Plants of the Paeonia delavayi complex are always dwarf shrubs. The tallest plants (ca. 1.8 m) were found in Yunshanping in Lijiang, Northwest Yunnan (population H97103), where they grew in Picea likiangensis forest at an altitude of ca. 3200 m. By contrast, the shortest plants (rarely reaching 1 m) were found in Ganghaizi, Lijiang (H97095), a population only about 20 km southeast of the first population, and grew in dry, sparse Pinus densata--Quercus gilliana forest. Many short individuals had underground woody parts, and only current-season shoots were aboveground. Plants of the other populations that we studied were intermediate between these two.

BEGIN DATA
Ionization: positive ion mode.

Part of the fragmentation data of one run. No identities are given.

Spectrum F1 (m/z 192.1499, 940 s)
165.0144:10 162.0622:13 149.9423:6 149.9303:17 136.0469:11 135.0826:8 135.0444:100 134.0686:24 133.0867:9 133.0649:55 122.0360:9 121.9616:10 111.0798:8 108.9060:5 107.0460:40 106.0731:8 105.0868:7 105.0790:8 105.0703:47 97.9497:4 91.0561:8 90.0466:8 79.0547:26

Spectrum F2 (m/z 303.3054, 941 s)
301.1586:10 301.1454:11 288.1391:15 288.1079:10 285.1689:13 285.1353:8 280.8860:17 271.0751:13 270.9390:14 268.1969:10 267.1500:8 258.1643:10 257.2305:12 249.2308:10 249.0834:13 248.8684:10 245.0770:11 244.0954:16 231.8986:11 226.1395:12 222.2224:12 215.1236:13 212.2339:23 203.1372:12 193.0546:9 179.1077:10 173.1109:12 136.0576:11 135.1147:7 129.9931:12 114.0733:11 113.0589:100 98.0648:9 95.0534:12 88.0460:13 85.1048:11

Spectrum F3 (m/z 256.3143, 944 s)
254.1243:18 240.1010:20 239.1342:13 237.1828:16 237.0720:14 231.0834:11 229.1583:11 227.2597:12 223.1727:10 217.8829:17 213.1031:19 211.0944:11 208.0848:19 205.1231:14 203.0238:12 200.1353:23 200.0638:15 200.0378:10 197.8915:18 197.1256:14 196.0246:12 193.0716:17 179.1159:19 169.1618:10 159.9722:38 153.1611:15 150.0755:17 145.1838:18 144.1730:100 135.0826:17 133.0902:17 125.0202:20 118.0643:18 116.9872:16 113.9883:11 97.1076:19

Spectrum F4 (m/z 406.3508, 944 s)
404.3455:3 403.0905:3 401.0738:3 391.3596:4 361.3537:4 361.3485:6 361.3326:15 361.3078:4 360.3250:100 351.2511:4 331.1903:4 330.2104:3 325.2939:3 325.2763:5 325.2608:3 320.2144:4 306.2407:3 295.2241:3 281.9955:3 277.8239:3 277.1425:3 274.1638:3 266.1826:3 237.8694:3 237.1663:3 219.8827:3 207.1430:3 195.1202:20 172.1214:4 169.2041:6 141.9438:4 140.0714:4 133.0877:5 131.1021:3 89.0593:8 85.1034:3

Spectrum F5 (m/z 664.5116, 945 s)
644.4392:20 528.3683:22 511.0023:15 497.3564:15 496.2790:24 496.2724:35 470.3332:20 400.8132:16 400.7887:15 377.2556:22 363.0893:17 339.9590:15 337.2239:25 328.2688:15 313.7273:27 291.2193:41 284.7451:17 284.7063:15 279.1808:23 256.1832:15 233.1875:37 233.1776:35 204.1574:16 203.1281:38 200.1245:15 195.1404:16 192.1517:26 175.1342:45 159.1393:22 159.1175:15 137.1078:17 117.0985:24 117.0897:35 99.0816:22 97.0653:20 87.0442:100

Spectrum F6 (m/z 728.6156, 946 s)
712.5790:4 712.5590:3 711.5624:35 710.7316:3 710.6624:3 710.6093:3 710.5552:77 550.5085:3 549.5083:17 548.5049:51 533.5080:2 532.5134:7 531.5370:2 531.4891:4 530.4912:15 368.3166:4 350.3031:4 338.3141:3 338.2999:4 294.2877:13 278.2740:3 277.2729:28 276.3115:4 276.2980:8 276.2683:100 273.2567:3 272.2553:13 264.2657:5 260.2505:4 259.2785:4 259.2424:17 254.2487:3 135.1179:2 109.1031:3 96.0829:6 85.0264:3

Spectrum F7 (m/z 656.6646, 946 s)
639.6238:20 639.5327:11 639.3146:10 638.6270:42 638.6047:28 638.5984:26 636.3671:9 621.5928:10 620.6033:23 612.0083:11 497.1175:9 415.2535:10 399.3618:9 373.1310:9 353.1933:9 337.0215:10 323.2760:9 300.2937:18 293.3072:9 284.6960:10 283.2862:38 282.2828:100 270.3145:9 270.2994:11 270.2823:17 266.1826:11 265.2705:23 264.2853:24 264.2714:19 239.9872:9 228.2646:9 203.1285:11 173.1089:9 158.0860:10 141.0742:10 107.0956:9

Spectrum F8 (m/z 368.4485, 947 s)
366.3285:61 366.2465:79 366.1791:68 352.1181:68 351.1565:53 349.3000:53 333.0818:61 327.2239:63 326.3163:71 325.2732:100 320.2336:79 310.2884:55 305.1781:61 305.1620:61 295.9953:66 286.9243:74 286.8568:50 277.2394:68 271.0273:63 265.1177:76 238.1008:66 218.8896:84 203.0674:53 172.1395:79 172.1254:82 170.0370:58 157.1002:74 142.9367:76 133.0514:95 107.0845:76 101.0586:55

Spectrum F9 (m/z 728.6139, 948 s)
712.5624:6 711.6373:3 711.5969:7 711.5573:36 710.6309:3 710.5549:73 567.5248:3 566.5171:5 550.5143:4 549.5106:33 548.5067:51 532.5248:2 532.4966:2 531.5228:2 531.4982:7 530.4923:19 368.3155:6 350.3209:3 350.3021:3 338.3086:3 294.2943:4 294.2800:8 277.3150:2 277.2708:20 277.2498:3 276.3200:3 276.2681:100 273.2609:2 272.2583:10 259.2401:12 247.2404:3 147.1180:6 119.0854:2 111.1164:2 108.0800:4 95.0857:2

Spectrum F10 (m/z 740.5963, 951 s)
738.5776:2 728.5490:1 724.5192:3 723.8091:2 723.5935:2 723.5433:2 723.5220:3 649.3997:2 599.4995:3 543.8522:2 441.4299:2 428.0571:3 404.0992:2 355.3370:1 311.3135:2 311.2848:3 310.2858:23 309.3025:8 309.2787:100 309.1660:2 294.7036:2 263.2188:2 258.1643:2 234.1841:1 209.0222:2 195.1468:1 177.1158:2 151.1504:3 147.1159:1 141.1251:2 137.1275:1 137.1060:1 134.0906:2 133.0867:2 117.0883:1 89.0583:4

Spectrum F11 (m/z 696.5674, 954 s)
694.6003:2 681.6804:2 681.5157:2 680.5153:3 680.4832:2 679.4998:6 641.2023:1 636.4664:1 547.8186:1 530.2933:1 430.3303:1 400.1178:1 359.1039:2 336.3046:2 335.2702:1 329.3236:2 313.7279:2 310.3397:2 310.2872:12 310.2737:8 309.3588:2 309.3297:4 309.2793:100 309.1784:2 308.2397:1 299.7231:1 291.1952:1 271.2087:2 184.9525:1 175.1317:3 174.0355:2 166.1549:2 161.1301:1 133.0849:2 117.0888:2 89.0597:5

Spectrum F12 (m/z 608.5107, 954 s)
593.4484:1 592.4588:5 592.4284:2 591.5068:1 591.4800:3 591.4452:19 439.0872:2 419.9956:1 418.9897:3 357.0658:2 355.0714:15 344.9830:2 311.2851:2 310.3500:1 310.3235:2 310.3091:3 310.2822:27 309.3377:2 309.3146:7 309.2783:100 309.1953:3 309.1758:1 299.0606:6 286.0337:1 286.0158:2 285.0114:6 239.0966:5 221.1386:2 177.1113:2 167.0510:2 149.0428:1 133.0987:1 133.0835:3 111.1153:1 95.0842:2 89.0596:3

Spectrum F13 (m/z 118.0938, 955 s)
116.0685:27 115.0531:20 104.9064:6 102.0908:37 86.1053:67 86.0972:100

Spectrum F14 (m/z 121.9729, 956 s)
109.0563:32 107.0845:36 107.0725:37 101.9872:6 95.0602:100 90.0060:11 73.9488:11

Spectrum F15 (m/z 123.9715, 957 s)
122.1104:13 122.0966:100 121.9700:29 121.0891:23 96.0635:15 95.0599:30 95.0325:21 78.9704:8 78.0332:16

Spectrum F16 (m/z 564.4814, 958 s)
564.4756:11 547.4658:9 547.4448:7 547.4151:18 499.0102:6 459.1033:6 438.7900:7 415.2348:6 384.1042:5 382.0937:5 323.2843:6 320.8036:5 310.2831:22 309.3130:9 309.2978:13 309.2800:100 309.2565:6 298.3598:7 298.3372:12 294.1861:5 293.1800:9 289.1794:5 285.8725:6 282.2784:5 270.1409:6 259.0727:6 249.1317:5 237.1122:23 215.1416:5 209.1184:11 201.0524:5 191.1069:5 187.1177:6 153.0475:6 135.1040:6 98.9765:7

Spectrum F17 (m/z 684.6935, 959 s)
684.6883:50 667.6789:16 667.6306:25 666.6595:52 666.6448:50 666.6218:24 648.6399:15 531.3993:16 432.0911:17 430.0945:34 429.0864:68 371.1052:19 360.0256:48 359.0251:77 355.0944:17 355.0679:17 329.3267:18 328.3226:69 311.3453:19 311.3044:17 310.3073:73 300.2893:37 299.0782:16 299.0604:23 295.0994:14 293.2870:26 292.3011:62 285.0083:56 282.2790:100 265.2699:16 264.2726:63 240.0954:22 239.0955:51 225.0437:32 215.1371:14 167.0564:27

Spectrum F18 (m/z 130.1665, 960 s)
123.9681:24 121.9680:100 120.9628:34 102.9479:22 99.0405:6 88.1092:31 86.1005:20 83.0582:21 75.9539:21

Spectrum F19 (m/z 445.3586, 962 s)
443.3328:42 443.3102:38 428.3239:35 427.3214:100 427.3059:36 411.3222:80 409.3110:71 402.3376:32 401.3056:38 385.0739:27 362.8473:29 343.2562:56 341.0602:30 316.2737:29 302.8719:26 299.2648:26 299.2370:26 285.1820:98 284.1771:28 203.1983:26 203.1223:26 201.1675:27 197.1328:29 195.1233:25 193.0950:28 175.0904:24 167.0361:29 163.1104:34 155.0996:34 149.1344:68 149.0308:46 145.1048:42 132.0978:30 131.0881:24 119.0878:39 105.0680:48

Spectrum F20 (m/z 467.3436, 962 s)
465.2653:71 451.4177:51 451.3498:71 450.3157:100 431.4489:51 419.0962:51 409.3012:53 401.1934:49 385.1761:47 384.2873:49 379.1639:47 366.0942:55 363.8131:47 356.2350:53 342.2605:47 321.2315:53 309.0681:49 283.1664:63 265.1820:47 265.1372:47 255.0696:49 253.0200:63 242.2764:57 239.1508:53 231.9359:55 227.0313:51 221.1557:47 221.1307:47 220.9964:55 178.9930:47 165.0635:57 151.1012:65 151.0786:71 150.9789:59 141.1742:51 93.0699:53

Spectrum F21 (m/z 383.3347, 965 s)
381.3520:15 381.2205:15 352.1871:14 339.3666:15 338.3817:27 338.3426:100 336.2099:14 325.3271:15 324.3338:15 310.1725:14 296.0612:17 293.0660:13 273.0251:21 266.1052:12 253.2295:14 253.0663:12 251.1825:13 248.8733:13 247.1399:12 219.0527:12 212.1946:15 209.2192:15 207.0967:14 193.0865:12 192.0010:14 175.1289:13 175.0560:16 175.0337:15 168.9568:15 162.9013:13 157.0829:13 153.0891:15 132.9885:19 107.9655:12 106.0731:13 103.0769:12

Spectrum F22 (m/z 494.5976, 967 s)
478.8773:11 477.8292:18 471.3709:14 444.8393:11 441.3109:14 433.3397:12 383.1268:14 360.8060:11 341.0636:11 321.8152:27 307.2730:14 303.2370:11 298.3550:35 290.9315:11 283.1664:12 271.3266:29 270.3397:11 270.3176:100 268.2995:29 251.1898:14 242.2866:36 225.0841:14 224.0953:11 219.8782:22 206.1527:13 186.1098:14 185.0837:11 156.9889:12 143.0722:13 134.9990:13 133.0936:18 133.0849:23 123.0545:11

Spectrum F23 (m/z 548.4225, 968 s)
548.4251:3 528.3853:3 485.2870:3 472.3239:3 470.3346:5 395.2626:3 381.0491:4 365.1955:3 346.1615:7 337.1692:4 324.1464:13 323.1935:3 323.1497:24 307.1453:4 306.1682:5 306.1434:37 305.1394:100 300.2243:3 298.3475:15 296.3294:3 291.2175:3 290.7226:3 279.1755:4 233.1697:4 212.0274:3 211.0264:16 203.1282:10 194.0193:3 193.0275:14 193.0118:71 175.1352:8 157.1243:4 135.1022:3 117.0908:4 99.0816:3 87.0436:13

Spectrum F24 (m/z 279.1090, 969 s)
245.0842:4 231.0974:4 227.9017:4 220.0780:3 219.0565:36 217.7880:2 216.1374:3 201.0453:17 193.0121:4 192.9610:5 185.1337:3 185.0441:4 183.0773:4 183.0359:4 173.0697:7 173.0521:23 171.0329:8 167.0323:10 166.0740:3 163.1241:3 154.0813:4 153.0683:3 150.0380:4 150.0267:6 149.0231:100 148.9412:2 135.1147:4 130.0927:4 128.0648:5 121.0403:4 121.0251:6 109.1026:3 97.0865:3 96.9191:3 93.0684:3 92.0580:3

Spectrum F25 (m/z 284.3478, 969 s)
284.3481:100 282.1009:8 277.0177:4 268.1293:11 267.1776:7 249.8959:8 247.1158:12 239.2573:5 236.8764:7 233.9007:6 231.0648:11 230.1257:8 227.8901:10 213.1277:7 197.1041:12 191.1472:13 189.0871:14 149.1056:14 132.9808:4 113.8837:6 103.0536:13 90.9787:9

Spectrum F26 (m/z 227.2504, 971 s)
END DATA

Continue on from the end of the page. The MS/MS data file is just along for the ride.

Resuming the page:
Vegetative reproduction is probably predominant in the Paeonia delavayi complex, and seedlings are very rarely found in the field. It is even more predominant at the northwestern and northern boundaries of the distribution range. In Yajiang County, West Sichuan, a population (H95070) was found near a village, where it was represented by some individuals growing by fences and on newly stabilized debris. In this population, only about 50% of the follicles were developed and, because of insect damage, only 20% had seeds. Cloning by stolons, however, was common. Based on an examination of all follicles in the spring of 1996, the five populations observed in Tibet in 1995 produced no seeds. No follicles were observed in a population (temple ruins in Xituan village of the Gengzhanglungba valley, Nyingchi County, Tibet) that consisted of numerous individuals and occupied an area of about 250 m2. This "population" probably consisted of individuals produced through cloning. Cloning was found in every population visited (Figs. 1, 2). The production of fusiform, thickened roots is characteristic of the Paeonia delavayi complex (Fig. 2).